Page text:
# Rail3D*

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# Interval Working

The basic layout, as set up in the previous part of this tutorial (Train Operations), just has a couple of trains going up and down on each of the two branches, without any attempt to coordinate things.

Trains arriving at Bravo Junction from Alfaton take the branch to Hauttel if they have route “H”, otherwise they follow the main line to Limathorpe.

## 1 Preparing for timetable working

If we want to organise things a bit, the first thing to do is to follow a train on each route, and see how long it takes to do a round trip. Obviously, you should only do this after you have put all the signals and speed restrictions in, and chosen the stock for your trains.

The times you get here are minimum times: in practice you will certainly set a turn-round time longer than 15 seconds, and you may have to allow for signal checks.

Running the simulation at 5x speed and taking notes of departure times to the nearest minute, I get the following:

### 1.1 Route H

 Hauttel 50 Golf Course 52 Fox Trot 54 Echo Road 57 Delta Park 59 Charlieville 01 Bravo Junc 03 Alfaton 05 Bravo Junc 08 Charlieville 10 Delta Park 12 Echo Road 13 Fox Trot 16 Golf Course 18 Hauttel 21

Round trip time 31 minutes

### 1.2 Route L

 Limathorpe 20 Key Low 22 St Juliet 24 India House 27 Bravo Junc 29 Alfaton 31 Bravo Junc 34 India House 36 St Juliet 38 Key Low 40 Limathorpe 43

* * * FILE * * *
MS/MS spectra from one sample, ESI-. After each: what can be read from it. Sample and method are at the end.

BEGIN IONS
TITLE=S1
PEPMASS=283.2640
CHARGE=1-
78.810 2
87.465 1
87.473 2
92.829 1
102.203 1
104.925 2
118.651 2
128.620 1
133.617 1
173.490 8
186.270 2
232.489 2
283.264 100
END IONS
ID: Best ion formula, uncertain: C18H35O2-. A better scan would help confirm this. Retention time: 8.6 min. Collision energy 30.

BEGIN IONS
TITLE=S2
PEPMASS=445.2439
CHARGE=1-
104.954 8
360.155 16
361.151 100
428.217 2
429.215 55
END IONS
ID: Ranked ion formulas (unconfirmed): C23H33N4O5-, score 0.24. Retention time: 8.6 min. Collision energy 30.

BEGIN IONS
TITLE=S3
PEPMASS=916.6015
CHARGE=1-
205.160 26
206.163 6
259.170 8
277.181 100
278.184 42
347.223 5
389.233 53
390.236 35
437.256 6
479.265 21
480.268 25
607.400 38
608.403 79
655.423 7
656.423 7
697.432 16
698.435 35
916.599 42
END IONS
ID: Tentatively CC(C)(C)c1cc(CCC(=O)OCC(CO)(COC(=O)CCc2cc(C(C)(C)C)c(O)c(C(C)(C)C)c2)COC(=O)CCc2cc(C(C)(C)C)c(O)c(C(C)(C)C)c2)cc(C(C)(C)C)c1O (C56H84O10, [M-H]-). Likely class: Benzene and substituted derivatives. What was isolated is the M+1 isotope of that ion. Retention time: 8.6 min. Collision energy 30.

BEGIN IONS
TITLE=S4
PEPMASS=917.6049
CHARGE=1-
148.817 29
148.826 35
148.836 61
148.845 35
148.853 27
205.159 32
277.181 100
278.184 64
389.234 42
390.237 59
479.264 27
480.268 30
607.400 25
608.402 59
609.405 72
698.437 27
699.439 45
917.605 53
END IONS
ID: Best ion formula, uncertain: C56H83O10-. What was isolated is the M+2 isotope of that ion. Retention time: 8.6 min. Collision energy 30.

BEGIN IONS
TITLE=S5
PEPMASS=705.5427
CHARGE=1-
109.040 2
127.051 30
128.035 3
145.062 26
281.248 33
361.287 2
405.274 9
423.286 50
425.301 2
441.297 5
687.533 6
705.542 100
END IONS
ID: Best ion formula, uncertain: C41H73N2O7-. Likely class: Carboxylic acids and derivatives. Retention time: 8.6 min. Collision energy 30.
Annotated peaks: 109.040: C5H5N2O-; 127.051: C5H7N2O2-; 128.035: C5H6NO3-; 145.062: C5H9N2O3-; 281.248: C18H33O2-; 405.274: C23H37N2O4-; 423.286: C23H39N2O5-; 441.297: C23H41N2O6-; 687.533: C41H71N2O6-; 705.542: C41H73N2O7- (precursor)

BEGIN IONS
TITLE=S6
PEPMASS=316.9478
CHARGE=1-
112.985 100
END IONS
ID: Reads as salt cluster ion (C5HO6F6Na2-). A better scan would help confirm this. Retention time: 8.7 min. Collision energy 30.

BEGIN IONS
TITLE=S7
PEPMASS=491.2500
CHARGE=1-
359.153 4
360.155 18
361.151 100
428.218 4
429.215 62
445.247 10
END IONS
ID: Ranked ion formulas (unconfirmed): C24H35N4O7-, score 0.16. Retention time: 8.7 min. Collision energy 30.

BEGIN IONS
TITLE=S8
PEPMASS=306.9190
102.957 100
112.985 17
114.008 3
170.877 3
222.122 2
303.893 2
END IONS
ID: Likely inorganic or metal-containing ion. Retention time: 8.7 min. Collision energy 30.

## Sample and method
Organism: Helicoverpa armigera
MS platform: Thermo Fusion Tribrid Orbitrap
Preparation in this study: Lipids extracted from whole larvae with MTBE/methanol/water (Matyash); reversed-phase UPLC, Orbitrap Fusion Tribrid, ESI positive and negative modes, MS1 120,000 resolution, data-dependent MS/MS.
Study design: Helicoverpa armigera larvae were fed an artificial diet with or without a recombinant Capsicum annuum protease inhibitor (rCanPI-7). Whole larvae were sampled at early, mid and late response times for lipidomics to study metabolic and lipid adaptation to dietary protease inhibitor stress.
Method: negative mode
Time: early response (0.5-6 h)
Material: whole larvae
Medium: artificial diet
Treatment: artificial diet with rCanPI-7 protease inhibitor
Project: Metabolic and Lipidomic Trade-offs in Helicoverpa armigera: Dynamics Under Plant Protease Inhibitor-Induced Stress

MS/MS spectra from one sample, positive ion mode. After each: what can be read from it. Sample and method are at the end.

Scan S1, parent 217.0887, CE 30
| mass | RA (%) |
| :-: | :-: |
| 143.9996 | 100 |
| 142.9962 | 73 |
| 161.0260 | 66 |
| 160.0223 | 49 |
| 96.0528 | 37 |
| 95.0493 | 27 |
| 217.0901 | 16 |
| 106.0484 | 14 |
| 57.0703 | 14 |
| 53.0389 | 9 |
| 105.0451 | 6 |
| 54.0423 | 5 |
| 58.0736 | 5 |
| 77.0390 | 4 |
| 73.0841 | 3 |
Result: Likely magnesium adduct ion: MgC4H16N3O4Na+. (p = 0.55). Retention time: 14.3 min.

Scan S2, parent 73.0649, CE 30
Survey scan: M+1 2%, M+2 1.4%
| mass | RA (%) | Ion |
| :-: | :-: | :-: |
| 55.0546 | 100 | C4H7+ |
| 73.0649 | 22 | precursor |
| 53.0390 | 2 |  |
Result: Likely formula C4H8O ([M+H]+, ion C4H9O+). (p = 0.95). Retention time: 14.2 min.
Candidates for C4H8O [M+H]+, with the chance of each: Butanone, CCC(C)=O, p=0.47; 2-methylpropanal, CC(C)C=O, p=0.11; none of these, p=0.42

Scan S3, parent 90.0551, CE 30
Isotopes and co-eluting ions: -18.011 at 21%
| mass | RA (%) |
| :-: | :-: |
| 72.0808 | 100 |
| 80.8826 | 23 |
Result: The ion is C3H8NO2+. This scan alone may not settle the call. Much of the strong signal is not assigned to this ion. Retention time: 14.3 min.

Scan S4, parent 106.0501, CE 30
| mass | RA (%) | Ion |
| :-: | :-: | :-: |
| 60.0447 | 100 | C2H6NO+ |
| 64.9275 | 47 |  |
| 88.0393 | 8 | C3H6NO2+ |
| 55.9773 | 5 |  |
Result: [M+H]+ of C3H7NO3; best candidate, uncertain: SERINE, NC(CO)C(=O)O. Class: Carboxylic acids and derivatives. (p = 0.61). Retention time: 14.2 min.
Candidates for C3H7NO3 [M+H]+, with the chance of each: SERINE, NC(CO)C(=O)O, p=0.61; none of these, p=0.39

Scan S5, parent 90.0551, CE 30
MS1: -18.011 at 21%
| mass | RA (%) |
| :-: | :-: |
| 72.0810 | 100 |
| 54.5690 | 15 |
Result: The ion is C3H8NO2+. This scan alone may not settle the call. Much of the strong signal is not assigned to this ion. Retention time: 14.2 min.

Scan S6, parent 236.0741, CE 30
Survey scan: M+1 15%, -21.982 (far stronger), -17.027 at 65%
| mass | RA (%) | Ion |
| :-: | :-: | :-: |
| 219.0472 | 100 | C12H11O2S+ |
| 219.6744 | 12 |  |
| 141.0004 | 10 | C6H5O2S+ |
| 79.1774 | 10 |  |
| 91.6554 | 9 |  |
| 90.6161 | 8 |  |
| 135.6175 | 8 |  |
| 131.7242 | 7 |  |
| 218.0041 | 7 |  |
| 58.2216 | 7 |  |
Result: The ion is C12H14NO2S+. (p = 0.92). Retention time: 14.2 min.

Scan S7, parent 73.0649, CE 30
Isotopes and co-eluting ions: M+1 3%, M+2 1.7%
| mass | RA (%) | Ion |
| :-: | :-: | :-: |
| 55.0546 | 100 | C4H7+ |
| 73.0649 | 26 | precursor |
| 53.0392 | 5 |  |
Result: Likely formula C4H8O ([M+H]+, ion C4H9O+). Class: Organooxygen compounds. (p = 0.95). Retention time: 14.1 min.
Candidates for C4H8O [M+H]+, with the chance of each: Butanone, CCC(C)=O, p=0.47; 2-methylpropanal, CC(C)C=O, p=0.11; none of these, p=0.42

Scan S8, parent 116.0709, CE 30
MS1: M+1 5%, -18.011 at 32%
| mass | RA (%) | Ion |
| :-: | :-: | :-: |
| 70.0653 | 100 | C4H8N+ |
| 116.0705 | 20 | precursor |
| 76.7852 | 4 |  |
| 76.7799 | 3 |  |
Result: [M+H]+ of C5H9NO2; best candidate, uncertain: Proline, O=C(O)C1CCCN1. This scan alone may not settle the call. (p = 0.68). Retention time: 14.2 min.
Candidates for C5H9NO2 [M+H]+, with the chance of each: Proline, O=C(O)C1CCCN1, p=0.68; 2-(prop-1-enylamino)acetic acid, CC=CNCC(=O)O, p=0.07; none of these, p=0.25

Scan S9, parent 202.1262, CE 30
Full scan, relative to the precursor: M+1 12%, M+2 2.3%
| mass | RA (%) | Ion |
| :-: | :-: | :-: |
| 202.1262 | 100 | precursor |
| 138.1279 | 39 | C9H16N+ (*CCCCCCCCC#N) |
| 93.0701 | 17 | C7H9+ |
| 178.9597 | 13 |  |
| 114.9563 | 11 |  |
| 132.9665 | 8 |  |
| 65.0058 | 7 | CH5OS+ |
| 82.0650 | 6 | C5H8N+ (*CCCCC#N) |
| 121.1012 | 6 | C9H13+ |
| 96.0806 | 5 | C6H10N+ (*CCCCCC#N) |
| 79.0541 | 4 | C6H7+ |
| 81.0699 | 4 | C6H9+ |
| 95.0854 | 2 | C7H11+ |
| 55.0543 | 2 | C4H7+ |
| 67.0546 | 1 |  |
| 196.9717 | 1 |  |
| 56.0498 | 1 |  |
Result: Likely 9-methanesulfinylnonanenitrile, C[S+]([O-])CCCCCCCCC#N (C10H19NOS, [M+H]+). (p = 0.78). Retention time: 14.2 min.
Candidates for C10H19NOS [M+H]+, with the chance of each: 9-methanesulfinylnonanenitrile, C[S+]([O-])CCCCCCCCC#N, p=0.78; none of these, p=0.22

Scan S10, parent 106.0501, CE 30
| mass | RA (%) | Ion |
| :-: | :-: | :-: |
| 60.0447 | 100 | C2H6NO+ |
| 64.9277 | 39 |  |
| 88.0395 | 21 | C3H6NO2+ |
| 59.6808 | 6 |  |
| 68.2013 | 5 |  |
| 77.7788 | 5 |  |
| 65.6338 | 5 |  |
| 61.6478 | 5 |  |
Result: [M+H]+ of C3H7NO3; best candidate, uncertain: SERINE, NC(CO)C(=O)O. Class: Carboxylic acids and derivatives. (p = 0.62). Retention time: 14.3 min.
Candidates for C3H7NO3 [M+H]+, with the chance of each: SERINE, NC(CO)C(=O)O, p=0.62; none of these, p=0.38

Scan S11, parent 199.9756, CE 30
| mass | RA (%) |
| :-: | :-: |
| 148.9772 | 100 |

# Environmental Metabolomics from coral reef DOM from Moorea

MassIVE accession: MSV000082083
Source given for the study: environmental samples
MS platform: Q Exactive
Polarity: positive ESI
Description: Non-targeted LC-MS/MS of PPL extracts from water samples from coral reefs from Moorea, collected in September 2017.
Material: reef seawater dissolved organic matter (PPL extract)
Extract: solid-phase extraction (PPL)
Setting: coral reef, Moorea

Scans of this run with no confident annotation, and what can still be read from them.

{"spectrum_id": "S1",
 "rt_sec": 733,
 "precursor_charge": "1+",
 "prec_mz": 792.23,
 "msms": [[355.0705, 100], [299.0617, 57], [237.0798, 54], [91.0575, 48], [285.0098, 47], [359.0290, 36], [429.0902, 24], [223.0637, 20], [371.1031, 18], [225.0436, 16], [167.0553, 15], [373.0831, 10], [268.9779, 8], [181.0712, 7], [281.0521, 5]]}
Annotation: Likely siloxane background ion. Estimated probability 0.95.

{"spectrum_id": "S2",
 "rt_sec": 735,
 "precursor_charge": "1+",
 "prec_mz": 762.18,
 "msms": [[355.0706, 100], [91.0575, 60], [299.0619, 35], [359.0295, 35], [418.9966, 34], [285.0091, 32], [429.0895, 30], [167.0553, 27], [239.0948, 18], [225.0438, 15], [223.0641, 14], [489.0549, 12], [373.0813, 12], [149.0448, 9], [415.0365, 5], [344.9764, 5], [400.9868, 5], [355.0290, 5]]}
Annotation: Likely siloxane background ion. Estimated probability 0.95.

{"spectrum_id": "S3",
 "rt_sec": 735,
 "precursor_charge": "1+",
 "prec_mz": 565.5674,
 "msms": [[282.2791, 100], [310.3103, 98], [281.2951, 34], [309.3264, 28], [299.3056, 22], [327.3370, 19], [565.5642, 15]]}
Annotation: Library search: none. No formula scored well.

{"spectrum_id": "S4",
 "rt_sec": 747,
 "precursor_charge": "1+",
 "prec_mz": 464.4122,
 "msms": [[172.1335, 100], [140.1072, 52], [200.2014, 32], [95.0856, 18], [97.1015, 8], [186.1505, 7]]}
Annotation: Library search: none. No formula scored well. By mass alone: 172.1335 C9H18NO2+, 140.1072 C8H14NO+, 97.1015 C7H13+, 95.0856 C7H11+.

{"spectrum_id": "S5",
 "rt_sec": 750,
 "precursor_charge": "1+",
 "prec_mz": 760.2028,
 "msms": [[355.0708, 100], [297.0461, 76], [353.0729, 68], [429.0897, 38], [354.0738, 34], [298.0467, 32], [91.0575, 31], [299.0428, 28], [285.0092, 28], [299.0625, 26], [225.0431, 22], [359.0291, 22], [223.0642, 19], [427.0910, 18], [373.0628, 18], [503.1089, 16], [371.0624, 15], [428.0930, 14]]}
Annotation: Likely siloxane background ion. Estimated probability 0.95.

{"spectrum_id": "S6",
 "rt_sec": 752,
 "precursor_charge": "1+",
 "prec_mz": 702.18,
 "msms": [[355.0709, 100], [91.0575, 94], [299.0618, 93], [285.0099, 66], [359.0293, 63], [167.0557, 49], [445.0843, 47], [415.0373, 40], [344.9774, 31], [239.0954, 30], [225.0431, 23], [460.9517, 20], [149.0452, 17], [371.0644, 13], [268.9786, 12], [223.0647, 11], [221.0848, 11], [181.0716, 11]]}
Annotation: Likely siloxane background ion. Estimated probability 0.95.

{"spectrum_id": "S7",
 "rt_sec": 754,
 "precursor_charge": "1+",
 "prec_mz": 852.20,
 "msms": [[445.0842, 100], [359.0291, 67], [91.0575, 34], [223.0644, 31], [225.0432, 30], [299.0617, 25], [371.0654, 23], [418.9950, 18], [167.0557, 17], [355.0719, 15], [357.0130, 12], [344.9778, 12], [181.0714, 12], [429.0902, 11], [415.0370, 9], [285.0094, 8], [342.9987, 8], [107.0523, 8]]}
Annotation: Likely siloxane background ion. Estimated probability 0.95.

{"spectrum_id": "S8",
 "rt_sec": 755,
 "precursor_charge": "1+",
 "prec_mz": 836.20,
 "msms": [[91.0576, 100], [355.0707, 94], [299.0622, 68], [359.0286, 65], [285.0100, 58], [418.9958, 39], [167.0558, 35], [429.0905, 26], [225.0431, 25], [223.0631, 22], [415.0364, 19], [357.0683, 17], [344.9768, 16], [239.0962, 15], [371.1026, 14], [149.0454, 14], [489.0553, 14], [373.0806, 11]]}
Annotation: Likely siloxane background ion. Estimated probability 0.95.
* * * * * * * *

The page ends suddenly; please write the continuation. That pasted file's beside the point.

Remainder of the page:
Round trip time 23 minutes

## 2 Simple interval working

The easiest way to get something like timetable working is to use the minimum interval function of stops and reverses. You activate this by putting a negative number, e.g. “-10″ into the “seconds” box of the stop or reverse. This tells the stop or reverse not to allow another train to depart until at least 10 minutes after the previous one. For simple layouts, this can work quite well.

Say we want to run both lines with a 20 minute interval.

To decide how many trains we need, we simply divide the round trip time by the interval, and take the next highest integer (if we have time left over the train just has to stand at the terminus between trips).

For Route H, round trip/interval = 31/20

For Route L, round trip/interval = 23/20

so we need two trains on each route. We already have that, so all we need to do is set the reversers at both Limathorpe and Hauttel to “-20″.

Note that there are two reversers at each terminus: we have to use the “link stop/reverse” option to make sure that the two at each station work together, and don’t each set their own intervals.

If you set this up and run the layout for a while, you should see that a departure time appears in the “status” column of the train roster when a train is held at the outer terminus.

Two trains held at the outer termini

The advantage of setting the intervals at the outer termini rather than at Alfaton is that we get a quick turn-round at the city terminus, and don’t clog up the platforms. The train crews get their break at the outer end of the line. The disadvantage is that we can’t control the spacing of trains through the shared section between Bravo Junction and Alfaton. Since we have two “Up” platforms at Bravo Junction, we could link the stops there together and set them both to an interval of ten minutes, which should ensure that trains are properly spaced. If you do this, you’ll probably notice that the “timetable” adjusts itself rather quickly, and trains are not held for long at Bravo.

## 3 Changing the frequency

If you want to go from 20 minute intervals to 10 minute intervals, you can work out how many trains you will need from the round-trip times:

Line H: 31/10 = 4 (rounding up to the nearest whole train!)

Line L: 23/10 = 3

Obviously, you have to go round changing all the “-20″s to “-10″ and “-10″ at Bravo Junction to “-5″. It will take the new trains a little while to sort themselves out into their proper sequence, but when they do, it all seems to work: